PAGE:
Save 20%* on Gasoline Immediately ...Guaranteed!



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No driving tricks, no additives, no cutting down on your normal routines

By Marc J. Rauch
Exec. Vice President/Co-Publisher
THE AUTO CHANNEL

Originally published September 27, 2010


Wouldn't you like to save 20%* on every gallon of fuel you put in your gasoline-powered vehicle? Well you can, starting with your very next time you fill your tank. It doesn't require that you buy any special lubricating additive; you don’t have to join a COSTCO-style shopping club; you don’t have to change your driving habits or your normal soccer-mom/dad shuttle routines. Heck, you don’t even have to worry about filling your tires to their optimum level with nitrogen.

This technique is foolproof (well, fools can and do find ways to screw-up anything), and it works for all genders and all ages. It doesn’t even require government approval or any type of engine modifications.

All you have to do is put e85 in your vehicle’s fuel tank.

That’s right, e85; even if your vehicle is not an official “flex-fuel” vehicle it can use lower priced e85 fuel. Virtually all modern gasoline-powered cars and trucks (from about 1990 to today) can run safely and efficiently on ethanol. In some instances your vehicle can use e85 exclusively, but in all instances you can use a higher percentage of ethanol than the measly 10% that is now currently mandated in the U.S. for use in regular gasolines. By the way, the tip-off to know that it's safe to put alcohol (ethanol) in your fuel tank is that the government already insists that regular gasolines contain 10% of it. If alcohol could damage your engine they wouldn’t allow 10% to be put in it. And we would have been reading tens of thousands of stories about how ethanol is damaging the millions of ethanol-powered cars driven every day in Brazil and Europe - there are virtually no such reports.

If you’re wondering why the government hasn’t already given the all-clear for using higher ethanol levels in all gasolines, it’s because the oil-gasoline lobbies “pay” our politicians to not allow it. It’s just that simple.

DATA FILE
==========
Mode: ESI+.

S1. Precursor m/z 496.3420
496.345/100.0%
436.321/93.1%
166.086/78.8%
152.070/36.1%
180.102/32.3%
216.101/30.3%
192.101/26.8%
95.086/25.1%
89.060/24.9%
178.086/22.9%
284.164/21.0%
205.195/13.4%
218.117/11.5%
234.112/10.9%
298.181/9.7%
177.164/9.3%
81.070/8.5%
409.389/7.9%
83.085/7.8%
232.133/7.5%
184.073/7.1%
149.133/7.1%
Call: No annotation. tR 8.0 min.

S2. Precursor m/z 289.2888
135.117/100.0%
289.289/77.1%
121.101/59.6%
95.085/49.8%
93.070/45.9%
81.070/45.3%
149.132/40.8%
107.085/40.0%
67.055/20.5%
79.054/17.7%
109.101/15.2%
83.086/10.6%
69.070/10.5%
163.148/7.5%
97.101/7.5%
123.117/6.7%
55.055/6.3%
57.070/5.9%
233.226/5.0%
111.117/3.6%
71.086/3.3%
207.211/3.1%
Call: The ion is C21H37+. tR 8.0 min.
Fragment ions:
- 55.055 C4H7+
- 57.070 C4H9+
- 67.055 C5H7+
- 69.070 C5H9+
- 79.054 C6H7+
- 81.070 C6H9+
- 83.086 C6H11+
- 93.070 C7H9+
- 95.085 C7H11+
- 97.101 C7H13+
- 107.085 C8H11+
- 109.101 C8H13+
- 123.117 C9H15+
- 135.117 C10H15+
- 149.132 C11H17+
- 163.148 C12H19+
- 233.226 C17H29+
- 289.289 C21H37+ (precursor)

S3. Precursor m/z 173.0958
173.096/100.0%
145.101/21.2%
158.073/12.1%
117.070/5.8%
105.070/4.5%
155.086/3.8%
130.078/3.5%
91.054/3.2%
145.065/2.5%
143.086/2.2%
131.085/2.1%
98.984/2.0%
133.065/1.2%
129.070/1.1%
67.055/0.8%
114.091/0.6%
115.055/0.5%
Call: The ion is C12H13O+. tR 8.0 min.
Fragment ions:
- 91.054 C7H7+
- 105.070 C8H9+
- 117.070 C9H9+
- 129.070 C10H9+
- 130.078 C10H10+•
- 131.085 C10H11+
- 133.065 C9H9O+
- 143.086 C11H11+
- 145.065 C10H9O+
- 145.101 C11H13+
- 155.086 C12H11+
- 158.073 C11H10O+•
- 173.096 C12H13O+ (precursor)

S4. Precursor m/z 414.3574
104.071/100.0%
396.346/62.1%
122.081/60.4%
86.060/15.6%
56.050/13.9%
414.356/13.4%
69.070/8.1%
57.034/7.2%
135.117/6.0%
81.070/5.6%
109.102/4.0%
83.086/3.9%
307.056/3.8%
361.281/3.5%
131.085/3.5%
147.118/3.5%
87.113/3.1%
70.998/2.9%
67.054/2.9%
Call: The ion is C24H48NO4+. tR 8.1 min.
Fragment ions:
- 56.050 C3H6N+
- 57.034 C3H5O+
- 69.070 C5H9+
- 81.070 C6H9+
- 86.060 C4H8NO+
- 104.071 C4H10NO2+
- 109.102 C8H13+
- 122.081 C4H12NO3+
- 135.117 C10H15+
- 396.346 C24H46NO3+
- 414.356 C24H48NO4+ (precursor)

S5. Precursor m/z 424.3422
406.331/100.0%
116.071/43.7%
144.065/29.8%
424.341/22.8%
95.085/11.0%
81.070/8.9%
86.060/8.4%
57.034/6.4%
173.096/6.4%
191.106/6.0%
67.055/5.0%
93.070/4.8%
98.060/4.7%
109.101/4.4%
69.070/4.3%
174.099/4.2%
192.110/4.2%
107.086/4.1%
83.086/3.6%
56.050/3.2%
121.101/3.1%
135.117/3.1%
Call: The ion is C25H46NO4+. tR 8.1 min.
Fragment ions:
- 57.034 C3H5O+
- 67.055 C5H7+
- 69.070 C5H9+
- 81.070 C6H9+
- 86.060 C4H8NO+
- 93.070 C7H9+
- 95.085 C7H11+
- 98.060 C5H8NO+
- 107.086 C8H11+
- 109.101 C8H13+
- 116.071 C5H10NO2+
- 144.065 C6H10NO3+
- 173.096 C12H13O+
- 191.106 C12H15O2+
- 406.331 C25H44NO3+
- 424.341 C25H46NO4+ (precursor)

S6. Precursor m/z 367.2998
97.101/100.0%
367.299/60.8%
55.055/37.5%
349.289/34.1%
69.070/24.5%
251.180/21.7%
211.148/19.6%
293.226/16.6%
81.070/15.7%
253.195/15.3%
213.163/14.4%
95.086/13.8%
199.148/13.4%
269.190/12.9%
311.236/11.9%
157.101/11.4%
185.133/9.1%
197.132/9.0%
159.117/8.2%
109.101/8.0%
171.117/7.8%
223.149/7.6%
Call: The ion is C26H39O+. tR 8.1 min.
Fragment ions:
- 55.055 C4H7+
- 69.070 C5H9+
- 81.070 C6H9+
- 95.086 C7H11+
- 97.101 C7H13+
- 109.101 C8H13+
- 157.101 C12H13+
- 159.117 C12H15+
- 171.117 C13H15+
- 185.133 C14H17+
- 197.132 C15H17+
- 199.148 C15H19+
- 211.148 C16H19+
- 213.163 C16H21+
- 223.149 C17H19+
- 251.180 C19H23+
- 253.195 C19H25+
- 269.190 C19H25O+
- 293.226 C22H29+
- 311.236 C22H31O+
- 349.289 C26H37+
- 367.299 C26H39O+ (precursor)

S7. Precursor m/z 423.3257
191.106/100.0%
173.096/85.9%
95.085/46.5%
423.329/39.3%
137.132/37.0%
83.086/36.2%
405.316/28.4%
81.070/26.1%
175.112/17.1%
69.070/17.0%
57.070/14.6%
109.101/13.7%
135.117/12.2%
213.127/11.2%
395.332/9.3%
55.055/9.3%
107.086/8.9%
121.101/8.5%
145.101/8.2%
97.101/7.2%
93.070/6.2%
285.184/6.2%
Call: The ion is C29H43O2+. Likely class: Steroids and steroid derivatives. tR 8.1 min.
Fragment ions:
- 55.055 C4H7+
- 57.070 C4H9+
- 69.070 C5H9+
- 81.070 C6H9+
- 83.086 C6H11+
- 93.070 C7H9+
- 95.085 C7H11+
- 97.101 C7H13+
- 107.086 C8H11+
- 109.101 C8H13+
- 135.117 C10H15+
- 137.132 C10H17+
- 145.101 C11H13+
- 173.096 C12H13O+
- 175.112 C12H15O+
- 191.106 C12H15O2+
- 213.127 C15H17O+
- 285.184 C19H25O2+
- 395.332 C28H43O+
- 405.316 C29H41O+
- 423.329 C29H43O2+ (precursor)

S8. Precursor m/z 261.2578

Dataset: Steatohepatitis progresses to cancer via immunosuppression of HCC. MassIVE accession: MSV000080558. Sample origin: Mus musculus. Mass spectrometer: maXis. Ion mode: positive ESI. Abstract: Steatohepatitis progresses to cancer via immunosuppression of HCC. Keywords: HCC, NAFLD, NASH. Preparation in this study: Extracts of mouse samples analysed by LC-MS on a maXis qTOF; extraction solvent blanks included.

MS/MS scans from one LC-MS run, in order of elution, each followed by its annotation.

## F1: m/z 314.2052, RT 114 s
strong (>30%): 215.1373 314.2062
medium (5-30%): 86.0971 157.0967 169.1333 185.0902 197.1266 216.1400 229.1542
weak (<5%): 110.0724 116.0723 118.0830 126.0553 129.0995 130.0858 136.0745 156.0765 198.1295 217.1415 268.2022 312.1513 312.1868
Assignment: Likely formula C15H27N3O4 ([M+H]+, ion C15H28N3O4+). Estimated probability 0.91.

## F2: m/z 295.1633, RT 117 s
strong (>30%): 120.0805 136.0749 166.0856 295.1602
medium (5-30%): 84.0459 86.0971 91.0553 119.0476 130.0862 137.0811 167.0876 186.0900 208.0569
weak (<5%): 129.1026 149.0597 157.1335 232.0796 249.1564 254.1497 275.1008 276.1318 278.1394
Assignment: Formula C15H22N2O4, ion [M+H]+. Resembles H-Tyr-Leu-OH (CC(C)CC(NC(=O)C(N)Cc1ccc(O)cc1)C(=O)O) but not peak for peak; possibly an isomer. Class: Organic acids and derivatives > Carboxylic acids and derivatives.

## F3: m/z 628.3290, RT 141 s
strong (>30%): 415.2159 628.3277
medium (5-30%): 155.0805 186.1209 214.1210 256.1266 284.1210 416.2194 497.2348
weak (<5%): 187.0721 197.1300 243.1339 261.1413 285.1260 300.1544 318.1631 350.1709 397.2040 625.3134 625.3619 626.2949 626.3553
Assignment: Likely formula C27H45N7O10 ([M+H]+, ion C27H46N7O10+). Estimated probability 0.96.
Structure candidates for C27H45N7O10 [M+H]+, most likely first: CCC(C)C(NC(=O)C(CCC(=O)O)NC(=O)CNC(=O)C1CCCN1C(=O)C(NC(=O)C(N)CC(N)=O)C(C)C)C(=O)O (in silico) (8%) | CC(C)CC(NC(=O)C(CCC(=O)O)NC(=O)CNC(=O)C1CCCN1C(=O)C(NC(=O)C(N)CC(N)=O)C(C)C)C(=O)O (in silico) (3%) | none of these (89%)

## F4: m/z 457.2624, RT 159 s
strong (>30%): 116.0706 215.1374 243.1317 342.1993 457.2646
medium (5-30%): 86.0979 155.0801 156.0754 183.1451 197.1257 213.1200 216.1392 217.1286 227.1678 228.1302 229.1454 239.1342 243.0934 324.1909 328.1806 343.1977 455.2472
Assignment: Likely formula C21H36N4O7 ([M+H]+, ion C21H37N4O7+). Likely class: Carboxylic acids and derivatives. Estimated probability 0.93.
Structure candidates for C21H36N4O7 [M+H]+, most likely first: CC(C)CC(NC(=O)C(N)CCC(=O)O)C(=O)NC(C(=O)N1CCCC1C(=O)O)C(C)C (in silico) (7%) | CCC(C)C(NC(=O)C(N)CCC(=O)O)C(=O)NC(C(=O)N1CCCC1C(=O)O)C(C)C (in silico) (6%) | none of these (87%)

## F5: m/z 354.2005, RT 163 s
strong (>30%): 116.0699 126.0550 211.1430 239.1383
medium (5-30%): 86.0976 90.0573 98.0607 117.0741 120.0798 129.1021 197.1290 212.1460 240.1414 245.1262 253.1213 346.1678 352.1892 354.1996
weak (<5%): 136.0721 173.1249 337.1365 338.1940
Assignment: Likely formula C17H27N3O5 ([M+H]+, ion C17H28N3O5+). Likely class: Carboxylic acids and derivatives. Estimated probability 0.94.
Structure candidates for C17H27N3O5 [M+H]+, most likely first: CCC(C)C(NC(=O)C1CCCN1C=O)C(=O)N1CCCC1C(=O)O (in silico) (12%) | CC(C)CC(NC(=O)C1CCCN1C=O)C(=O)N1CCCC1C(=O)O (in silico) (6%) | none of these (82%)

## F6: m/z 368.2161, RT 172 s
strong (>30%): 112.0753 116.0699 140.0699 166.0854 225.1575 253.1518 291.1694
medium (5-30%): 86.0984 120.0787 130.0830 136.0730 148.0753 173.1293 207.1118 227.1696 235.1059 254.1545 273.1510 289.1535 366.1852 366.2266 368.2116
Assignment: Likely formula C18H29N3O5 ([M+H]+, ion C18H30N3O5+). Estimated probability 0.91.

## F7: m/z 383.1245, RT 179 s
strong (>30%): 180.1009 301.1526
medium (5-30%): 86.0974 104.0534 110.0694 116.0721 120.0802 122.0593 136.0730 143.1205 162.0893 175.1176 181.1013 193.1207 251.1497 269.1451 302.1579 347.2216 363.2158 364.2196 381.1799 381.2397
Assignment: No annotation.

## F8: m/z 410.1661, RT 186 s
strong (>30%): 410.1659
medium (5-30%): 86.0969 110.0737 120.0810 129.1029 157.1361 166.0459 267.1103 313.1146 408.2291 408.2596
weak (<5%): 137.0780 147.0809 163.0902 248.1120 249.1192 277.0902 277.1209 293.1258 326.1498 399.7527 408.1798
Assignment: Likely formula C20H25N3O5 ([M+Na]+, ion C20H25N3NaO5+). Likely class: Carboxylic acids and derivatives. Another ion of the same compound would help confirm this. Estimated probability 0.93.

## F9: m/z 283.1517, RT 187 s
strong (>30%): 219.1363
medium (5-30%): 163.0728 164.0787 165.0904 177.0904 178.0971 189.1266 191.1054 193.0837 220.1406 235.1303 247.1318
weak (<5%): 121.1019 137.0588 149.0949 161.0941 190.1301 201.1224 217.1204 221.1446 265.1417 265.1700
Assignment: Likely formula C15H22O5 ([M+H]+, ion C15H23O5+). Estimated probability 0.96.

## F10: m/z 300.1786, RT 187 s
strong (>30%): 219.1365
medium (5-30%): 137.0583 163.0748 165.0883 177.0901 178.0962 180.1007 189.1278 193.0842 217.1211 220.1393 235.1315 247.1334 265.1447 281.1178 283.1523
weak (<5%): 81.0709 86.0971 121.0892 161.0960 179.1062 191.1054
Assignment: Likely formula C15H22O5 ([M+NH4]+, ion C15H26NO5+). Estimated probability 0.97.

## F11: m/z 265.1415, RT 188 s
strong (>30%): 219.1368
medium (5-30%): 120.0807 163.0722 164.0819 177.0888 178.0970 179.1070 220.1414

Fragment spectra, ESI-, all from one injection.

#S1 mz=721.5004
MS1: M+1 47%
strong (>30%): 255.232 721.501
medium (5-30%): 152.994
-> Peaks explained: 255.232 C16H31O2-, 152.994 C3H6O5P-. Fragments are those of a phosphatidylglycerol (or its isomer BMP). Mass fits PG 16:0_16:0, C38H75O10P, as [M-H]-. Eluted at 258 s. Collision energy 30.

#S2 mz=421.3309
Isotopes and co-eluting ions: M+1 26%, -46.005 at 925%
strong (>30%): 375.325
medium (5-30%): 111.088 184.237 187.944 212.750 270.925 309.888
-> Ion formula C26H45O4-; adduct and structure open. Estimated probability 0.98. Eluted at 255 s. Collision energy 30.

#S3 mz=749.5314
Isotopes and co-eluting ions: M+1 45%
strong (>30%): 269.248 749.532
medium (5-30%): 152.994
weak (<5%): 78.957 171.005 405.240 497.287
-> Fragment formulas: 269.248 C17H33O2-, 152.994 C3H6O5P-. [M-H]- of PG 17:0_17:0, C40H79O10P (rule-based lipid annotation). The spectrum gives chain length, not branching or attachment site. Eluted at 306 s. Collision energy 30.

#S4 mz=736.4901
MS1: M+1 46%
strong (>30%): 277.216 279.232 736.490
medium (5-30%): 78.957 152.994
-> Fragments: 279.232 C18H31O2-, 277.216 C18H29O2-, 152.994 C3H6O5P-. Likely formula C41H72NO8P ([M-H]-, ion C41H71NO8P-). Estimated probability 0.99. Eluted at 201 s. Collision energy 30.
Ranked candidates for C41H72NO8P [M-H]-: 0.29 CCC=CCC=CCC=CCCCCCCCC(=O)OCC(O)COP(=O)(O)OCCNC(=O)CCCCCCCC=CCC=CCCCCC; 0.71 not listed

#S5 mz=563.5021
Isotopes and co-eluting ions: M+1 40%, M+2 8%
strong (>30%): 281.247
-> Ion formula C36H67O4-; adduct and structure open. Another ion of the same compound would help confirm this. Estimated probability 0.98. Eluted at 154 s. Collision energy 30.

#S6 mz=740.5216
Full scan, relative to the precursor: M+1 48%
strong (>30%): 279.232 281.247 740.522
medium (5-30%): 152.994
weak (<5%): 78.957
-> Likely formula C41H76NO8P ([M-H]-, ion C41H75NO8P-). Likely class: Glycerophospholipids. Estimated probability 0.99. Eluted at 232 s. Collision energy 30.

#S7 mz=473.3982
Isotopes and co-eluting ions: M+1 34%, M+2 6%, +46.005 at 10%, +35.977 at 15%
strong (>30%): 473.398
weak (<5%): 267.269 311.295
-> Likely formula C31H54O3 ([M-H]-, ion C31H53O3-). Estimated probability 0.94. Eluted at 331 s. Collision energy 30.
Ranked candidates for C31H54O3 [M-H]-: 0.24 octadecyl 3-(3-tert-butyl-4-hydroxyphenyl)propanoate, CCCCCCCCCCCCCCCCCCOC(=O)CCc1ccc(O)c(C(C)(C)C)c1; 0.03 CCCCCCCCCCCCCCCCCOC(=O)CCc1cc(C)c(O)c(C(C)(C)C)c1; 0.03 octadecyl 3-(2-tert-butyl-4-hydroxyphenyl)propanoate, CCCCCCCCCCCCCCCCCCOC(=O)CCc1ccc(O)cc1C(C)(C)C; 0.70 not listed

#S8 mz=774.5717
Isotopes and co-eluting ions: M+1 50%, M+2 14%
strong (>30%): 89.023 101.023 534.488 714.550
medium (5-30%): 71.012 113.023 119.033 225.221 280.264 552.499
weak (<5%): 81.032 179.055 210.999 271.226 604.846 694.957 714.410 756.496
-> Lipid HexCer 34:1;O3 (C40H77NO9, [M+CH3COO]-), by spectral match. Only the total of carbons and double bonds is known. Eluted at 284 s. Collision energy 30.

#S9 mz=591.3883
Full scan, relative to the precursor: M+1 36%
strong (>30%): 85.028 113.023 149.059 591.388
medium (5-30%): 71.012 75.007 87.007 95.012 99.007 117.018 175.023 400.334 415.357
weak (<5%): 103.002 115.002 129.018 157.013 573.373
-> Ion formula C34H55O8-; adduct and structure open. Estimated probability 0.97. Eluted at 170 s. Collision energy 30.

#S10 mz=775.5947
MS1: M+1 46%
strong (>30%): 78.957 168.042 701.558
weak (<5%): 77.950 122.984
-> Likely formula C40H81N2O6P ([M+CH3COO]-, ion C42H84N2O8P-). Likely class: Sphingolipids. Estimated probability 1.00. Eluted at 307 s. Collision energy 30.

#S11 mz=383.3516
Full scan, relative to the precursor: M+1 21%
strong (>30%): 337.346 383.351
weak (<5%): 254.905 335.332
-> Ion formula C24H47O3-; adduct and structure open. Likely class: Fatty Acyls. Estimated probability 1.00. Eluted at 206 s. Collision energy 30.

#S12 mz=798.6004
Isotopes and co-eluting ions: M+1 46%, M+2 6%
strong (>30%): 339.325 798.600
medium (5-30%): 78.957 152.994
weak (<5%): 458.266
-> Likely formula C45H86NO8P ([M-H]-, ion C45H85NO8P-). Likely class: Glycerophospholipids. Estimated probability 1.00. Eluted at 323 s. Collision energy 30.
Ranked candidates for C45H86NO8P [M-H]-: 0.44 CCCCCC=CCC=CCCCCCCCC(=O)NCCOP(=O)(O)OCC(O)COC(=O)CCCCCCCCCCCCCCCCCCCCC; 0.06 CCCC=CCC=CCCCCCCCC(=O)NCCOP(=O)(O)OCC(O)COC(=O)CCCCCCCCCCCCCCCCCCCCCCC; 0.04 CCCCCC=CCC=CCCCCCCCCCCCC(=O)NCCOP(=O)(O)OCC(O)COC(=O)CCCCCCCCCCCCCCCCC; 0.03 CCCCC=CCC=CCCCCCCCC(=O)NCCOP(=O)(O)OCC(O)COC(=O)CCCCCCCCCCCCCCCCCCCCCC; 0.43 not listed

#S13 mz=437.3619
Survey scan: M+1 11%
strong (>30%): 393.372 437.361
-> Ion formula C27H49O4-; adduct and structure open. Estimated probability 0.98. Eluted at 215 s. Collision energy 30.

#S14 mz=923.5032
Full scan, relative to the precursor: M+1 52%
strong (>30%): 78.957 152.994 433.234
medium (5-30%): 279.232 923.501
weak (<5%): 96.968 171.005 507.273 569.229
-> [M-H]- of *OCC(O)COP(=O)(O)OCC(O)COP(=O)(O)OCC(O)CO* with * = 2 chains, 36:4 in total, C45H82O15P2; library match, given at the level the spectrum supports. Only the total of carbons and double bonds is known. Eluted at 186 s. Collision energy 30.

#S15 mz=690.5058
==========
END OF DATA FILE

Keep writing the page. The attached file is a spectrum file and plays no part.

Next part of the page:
So how much ethanol can you use? 30, 40, 50, 60 or 70%; it will depend on how much money you want to save. Start by putting two or three gallons of e85 in your tank. See for yourself that you’ll notice nothing different. Then slowly add more e85 on all ensuing fill-ups. If you get to the point where you are using a high level of e85, or exclusively filling-up with e85, and you think you notice that the engine is running a little rough, then simply lessen the amount of e85 that you’re using in future fill-ups.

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Ethanol is $1 less than premium gasoline and 70 cents less than regular. I purchased 8 gallons for an Audi A8 and saved $8. (Oct 10, 2010)

Here's how the saving works: The filling stations in your area that sell e85 will typically sell it for 55 to 60 cents less than their lowest octane gasoline. If low octane gasoline is selling in your neighborhood for $2.90 per gallon and you save 60 cents, then you save a bit more than 20% on every gallon you buy of e85.

But wait, it can get even better: Let’s say you normally use “premium” gasoline; you know, higher octane gasoline (90-92 octane). Well, e85 is automatically a premium fuel with an octane level of around 105. Therefore, if regular gasoline is selling in your area for $2.90; then premium gasoline is probably selling for $3.10 to $3.25 per gallon. So if e85 is selling at $2.30 you will save closer to 30% on every gallon of e85 you use instead of premium (which you really don't need in most cases anyway – but that's a separate issue).

If you don’t understand what e85 is, it means that it is a blend of up to 85% alcohol (ethanol) combined with the poison that is commonly called gasoline. The alcohol is domestically produced, while the gasoline comes mostly from countries that would like to limit your civil rights and destroy free-market democracies. It's also just that simple.

The other good reason to use e85 is that it produces less harmful emissions and its use may help your car to pass your local smog tests.

To find out where you can buy e85 in the United States CLICK HERE.

In Canada e85 availability is very, very limited. Some MacEwen stations (maybe in Ottawa) may have e85. At the time of writing, the MacEwen people didn't have a list available. UPI Energy does have some "Gas Bar" locations with e85. To find one near you CLICK HERE.

Ethanol acceptance and use in Europe and other countries is much more mature and easy to find. Almost every filling station in Sweden, for example, has at least one pump with an ethanol product.

If you have any questions about the above, or would like to argue the points, feel free to email me at marc@theautochannel.com. We may use your questions or comments in a subsequent story unless you specifically request that we not do so.

SEE ALSO: Alcohol and Driving Do Mix

* If gasoline in your area is selling for $8.00 per gallon and you only save 60 cents on the price of e85, then you clearly won't be saving 20%. The suggested savings is based upon the examples provided above.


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